] and thus this domain may serve more broadly as a viable target for selective, allosteric kinase inhibition. An alternative strategy has been employed by generating bi-substrate inhibitors of PKA where an ATP-competitive small molecule is conjugated to a peptidic moiety [22
]. While some adenosine-oligoarginine conjugates (ARCs) were found to have high potency with KD
values as low as 3 pM and IC50
values in the low nanomolar range due to avidity effects [23
], ease of synthesis of these compounds and cell permeation remains a challenge.
In contrast to ATP-competitive inhibitors, kinase-targeting peptide inhibitors often mimic protein-protein interaction sites [24
]. Peptide-based inhibitors unite the benefits of both small-molecules and proteins, potentially resulting in high specificity, high potency, membrane permeability, conformational restriction and metabolic stability [27
]. The compounds developed in this study offer many advantages for PKA targeting including ease of synthesis and its ability to permeate cells without the need for other modifications. Moreover, these peptides have an extremely high affinity for their target. The SPR data fit very well with a 1:1 model of Langmuir binding and the association rates detected for 6
approach the limitations of the Biacore instrumentation. The stapled peptide affinities are surprisingly comparable to the full-length PKI protein which has an affinity of approximately 0.5 nM as measured by SPR (Figure S6
]). The stapled peptides developed in this work can be applied as unique tools for various investigations such as competitive displacement studies with substrates and pseudosubstrates. Additionally, one could envision taking advantage of its high affinity by further functionalizing it into various forms including a proteolysis-targeting chimera (PROTAC) or bi-substrate inhibitors.
3. Materials and Methods
3.1. General Information
Standard N-a-Fmoc amino acids and rink amide MBHA resin LL were purchased from Novabiochem (Millipore Sigma, Burlington, MA, USA). (S)-N-Fmoc-2-(4′-pentenyl) alanine (Fmoc-S5) and 1st Generation Grubbs catalyst (Bis(tricyclohexylphosphine)benzylidene ruthenium(IV) chloride) were purchased from Sigma. 2-(6-Chloro-1-H-benzotrizole-1-yl)-1,1,3,3-tetramethylaminium hexafluorophosphate (HCTU) and Fmoc-11-amino-3,6,9-trioxaundecanoic acid (Fmoc-PEG3) were purchased from ChemPep (Wellington, FL, USA). Unless noted, all other reagents and solvents were purchased from Fisher Scientific (Hampton, NH, USA), Carl Roth (Karsruhe, Germany), Sigma Aldrich (St. Louis, MO, USA), AppliChem (Darmstadt, Germany). and Merck (Darmstadt, Germany). HPLC-grade acetonitrile, trifluoroacetic acid and methanol were used for peptide purification by HPLC and MS analysis.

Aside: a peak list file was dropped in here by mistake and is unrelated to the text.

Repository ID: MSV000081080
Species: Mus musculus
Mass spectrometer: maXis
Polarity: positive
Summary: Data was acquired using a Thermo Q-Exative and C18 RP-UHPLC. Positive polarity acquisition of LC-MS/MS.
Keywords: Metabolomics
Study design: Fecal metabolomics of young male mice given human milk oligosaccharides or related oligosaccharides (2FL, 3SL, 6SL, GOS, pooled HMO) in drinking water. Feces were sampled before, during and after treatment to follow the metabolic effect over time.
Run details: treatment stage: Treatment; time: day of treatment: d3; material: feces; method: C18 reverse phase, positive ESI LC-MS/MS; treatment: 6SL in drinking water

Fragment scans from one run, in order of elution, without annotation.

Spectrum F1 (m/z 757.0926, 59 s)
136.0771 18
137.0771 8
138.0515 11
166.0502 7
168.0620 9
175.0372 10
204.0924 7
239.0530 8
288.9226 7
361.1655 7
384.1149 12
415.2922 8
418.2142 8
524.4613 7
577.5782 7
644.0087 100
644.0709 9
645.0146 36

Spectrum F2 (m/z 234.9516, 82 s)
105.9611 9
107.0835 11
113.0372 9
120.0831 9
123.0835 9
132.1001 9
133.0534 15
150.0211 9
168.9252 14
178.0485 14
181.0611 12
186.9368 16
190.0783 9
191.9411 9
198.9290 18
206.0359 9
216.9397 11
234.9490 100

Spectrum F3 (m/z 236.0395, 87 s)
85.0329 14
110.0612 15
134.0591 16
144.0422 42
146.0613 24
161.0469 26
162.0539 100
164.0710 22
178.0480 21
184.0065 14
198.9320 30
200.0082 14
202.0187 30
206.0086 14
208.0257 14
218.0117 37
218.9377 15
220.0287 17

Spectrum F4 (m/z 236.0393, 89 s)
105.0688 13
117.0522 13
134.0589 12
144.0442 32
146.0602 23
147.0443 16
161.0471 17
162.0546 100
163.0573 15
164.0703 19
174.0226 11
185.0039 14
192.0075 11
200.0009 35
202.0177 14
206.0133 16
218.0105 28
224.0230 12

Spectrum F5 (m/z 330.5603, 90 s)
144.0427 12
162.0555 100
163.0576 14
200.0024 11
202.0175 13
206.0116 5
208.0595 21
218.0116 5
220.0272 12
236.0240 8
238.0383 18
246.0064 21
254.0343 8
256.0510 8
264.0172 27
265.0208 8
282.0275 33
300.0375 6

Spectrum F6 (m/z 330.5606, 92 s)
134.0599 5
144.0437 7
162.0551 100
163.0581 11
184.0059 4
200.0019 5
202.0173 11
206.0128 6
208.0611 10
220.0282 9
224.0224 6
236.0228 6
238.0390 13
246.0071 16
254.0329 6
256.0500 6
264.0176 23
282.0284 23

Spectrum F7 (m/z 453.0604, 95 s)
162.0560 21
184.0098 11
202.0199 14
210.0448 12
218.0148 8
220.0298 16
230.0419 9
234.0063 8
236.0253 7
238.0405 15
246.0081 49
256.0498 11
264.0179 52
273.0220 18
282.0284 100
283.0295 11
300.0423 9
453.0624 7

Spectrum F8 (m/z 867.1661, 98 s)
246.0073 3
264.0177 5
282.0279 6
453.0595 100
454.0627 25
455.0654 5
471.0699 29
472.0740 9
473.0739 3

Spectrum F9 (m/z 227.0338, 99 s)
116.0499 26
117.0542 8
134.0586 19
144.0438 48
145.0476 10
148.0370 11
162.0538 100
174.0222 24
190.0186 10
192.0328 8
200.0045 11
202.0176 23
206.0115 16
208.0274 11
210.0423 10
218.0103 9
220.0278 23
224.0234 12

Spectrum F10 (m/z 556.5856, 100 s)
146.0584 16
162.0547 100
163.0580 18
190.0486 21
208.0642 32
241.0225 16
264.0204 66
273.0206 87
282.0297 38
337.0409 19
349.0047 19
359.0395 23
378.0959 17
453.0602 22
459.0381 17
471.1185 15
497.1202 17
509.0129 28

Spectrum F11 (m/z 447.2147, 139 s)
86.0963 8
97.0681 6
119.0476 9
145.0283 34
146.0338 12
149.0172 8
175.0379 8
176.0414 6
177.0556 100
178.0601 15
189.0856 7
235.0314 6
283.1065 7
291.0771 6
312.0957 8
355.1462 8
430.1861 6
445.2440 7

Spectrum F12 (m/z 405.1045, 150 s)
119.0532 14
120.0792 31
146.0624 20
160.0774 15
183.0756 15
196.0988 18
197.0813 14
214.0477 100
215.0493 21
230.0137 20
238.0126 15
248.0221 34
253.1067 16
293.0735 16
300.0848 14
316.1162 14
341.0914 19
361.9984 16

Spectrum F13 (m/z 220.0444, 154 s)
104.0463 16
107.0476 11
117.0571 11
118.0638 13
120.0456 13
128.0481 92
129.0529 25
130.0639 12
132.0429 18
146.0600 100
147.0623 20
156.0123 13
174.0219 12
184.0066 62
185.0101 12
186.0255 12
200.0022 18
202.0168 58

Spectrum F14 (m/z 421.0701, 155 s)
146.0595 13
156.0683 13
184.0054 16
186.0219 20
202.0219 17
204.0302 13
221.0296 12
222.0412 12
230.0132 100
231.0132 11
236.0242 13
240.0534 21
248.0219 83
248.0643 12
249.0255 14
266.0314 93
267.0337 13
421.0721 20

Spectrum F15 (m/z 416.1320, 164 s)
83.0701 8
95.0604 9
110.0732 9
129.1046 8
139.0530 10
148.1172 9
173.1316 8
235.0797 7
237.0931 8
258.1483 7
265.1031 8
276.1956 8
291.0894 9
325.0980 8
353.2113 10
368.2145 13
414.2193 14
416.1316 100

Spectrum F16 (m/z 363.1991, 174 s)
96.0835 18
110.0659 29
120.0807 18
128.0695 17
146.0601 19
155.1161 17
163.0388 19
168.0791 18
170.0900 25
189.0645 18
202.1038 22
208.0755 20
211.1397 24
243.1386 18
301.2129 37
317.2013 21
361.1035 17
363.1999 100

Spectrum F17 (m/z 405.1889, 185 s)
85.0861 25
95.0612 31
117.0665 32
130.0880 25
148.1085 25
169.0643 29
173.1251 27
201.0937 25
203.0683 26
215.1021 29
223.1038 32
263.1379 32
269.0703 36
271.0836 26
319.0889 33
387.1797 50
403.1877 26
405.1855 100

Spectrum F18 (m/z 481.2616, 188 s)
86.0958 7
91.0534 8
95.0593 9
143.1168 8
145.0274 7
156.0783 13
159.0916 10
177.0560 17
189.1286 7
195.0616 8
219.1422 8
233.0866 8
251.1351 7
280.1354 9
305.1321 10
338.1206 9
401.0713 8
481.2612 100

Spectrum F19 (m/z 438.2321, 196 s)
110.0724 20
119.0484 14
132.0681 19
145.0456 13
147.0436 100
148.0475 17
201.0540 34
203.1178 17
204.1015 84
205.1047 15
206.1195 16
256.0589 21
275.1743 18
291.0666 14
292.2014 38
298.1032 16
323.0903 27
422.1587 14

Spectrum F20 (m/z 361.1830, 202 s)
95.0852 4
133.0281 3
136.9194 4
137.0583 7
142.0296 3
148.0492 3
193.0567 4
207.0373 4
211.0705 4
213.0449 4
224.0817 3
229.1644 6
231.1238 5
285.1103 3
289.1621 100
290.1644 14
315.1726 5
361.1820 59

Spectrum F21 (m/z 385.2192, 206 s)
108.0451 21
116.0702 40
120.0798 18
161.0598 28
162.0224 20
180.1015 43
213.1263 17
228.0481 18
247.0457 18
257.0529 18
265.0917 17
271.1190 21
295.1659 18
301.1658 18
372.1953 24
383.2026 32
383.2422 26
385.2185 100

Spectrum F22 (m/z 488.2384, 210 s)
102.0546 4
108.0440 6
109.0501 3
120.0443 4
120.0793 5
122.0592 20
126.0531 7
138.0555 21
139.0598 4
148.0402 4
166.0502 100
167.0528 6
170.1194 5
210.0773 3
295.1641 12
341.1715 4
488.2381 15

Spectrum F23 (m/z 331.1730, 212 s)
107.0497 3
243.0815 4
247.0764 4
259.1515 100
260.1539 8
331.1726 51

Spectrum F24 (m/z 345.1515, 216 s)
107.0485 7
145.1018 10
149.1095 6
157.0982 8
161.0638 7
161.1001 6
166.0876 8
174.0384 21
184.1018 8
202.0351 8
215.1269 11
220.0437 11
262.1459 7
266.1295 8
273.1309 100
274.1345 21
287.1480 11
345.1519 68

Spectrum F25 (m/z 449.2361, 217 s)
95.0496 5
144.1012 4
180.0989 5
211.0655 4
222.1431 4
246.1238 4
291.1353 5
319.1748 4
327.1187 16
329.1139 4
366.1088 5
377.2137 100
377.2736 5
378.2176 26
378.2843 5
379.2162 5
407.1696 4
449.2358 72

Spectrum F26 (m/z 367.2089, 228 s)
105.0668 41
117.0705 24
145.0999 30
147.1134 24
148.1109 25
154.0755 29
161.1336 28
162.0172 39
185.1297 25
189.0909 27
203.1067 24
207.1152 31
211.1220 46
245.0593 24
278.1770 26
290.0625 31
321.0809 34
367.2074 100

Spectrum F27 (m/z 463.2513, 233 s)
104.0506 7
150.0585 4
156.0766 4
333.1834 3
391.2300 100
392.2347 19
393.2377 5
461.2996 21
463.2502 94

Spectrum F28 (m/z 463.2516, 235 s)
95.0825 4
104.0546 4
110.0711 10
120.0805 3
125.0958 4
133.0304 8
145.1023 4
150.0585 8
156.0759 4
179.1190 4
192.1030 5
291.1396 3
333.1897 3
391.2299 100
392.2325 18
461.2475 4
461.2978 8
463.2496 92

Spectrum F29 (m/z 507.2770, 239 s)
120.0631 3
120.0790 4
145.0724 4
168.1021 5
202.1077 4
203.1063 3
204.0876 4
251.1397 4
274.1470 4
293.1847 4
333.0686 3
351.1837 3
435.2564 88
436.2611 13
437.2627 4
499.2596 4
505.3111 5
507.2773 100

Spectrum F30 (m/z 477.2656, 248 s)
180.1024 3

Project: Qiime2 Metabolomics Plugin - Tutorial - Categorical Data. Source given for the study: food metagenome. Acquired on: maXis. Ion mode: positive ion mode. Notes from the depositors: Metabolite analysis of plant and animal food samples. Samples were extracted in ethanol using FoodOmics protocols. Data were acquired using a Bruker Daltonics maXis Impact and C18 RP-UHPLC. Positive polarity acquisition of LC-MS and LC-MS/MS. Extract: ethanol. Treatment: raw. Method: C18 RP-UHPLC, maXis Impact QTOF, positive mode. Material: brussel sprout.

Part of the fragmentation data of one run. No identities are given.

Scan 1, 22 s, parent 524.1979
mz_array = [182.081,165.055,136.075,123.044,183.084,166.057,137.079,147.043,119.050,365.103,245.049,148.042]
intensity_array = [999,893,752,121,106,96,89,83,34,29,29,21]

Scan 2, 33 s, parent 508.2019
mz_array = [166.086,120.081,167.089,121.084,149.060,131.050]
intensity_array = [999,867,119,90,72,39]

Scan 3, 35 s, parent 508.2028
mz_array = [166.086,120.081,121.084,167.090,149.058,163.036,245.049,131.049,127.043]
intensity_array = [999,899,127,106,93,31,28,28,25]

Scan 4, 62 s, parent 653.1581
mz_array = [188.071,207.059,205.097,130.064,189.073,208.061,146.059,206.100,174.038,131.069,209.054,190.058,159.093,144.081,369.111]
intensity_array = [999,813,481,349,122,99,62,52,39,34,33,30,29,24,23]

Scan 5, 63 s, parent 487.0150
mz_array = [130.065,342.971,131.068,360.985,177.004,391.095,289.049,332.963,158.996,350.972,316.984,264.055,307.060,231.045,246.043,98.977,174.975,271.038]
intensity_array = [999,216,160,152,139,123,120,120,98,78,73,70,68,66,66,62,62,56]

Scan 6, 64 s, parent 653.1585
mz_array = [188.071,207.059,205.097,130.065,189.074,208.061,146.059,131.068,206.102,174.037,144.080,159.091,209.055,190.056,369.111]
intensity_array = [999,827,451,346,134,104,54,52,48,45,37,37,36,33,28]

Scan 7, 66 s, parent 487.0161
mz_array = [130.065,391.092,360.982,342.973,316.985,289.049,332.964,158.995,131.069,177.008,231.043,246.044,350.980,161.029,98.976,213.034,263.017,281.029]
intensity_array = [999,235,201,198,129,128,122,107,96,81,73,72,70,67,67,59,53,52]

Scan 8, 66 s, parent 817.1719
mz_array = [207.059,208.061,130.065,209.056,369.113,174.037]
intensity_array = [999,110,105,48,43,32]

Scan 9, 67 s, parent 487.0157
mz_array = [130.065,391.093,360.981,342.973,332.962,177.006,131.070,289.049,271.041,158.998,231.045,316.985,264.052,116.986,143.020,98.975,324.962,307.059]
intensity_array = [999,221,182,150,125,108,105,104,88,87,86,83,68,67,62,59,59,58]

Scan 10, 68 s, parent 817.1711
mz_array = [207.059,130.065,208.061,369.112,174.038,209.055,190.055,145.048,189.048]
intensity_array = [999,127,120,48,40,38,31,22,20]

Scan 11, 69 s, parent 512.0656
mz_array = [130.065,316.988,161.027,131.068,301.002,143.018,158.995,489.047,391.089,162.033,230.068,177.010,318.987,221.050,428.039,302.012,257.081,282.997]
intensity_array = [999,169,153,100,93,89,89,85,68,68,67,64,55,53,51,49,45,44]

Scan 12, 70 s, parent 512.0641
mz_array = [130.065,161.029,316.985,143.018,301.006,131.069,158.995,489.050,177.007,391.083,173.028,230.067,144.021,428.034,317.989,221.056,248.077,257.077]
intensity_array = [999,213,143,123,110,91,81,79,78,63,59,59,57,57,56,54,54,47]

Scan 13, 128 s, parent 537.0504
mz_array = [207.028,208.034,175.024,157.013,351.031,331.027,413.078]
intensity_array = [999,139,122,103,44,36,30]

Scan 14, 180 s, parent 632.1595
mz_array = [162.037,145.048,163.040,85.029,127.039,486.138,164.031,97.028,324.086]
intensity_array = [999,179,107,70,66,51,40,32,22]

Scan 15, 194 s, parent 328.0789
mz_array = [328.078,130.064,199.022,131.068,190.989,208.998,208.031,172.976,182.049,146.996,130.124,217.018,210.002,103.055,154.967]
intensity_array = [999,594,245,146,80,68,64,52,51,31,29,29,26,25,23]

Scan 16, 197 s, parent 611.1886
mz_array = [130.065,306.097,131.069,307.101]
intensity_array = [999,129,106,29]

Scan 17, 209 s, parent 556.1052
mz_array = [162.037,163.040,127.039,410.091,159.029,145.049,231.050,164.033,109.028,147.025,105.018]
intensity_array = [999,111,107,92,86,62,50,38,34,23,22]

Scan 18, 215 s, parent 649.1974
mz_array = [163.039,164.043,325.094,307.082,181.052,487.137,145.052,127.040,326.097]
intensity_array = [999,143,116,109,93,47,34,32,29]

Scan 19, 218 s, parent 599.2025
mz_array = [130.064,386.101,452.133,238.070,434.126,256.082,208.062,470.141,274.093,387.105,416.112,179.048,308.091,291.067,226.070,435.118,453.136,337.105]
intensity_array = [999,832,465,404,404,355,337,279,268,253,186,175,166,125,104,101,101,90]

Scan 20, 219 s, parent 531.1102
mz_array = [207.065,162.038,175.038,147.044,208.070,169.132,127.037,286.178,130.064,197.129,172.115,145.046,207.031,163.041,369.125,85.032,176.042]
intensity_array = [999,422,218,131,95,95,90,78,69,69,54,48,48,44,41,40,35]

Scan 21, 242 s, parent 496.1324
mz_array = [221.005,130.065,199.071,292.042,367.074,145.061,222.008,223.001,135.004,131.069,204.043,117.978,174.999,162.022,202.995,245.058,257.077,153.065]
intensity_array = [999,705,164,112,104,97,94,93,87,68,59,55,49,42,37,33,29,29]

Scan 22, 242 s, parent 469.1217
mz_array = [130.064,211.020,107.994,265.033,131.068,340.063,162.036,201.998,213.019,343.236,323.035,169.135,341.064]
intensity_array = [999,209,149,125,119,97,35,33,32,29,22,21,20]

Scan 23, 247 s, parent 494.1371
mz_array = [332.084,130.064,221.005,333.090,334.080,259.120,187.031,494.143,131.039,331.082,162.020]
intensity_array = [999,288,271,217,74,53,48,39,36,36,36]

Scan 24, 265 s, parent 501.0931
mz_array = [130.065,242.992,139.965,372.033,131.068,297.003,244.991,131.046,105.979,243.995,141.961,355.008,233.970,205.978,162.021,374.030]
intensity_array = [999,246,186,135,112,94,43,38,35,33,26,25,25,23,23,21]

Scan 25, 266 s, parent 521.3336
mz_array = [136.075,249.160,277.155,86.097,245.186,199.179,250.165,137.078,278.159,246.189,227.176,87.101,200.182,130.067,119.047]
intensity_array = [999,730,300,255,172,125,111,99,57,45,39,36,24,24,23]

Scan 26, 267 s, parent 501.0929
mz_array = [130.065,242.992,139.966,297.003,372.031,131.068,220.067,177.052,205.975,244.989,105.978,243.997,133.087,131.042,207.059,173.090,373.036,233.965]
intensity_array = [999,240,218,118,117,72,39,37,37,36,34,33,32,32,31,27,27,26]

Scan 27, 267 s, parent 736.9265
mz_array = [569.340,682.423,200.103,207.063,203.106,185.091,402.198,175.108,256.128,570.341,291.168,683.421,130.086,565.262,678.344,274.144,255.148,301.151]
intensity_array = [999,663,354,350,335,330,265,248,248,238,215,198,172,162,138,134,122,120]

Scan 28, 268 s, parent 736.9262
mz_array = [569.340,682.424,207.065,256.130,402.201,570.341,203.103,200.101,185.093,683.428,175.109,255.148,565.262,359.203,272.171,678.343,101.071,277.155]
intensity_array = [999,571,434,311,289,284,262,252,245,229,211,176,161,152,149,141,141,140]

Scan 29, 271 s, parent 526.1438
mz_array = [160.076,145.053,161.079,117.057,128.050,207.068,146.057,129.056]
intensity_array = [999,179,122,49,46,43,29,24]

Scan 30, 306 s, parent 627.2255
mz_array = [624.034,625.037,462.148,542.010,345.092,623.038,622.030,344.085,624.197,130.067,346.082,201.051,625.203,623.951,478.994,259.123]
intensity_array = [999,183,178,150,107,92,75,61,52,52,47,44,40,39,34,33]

3.2. Cell Culture
HEK293 cells were cultured in Dulbecco’s Modified Eagle Medium (DMEM) with glucose and l-glutamine (Lonza, Alpharetta, GA, USA), 10% fetal bovine serum (Thermo Scientific, Waltham, MA, USA), and penicillin/streptomycin (VWR Life Science, Radnor, PA, USA).
3.3. Peptide Synthesis
Synthesis was performed on MBHA resin LL using standard solid phase synthesis. Deprotection steps were performed using 25% (v/v) piperidine in 1-methyl-2-pyrrolidinone (NMP) for 25 min with gentle agitation. Coupling reactions with standard amino acids were performed using 10 eq amino acid, 9.9 eq HCTU and 20 eq N,N-diisopropylethylamine (DIEA) at room temperature for at least 45 min. Couplings with Fmoc-S5 and Fmoc-PEG3 were performed using 4 eq at room temperature for at least 60 min. Ring-closing metathesis of the olefinic amino acids ((S)-N-Fmoc-2-(4′-pentenyl) alanine) was performed on-resin in 1,2-dichloroethane (DCE) with 0.4 eq of 1st Generation Grubbs catalyst for two 1 h treatments. For N-terminal 5(6)-caroboxyfluorescein (FAM) labeling, 2 eq FAM were added along with 1.8 eq HCTU and 4.6 eq DIEA in DMF overnight with gentle agitation. For N-terminal biotin labeling, 10 eq of D-Biotin (Anaspec) was added along with 9.9 eq HCTU and 20 eq DIEA in a 1:1 mixture of DMF and DMSO overnight. Resin cleavage was performed in 95% (v/v) trifluoroacetic acid (TFA), 2.5% (v/v) triisopropylsilane and 2.5% (v/v) water for 4–5 h at room temperature, followed by precipitation in methyl-tert-butyl ether at 4 °C.
Peptides were characterized by ESI-MS (Agilent 6120 Single Quadrupole, Santa Clara, CA, USA) after HPLC separation over a Zorbax analytical SB-C18 column (Agilent 1200). Peptides were separated by reversed phase HPLC over a 10–100% gradient of water:acetonitrile with 0.1% TFA using a linear gradient and flow rate of 0.5 mL/min. Purification was performed using the same conditions except over a semi-preparatory column with a flow rate of 4 ml/min. FAM-labeled peptides were quantified based on absorbance at 495 nm in 10 mM Tris pH 8 (Bio-Tek Synergy 2) using an extinction coefficient of e = 68,000 M−1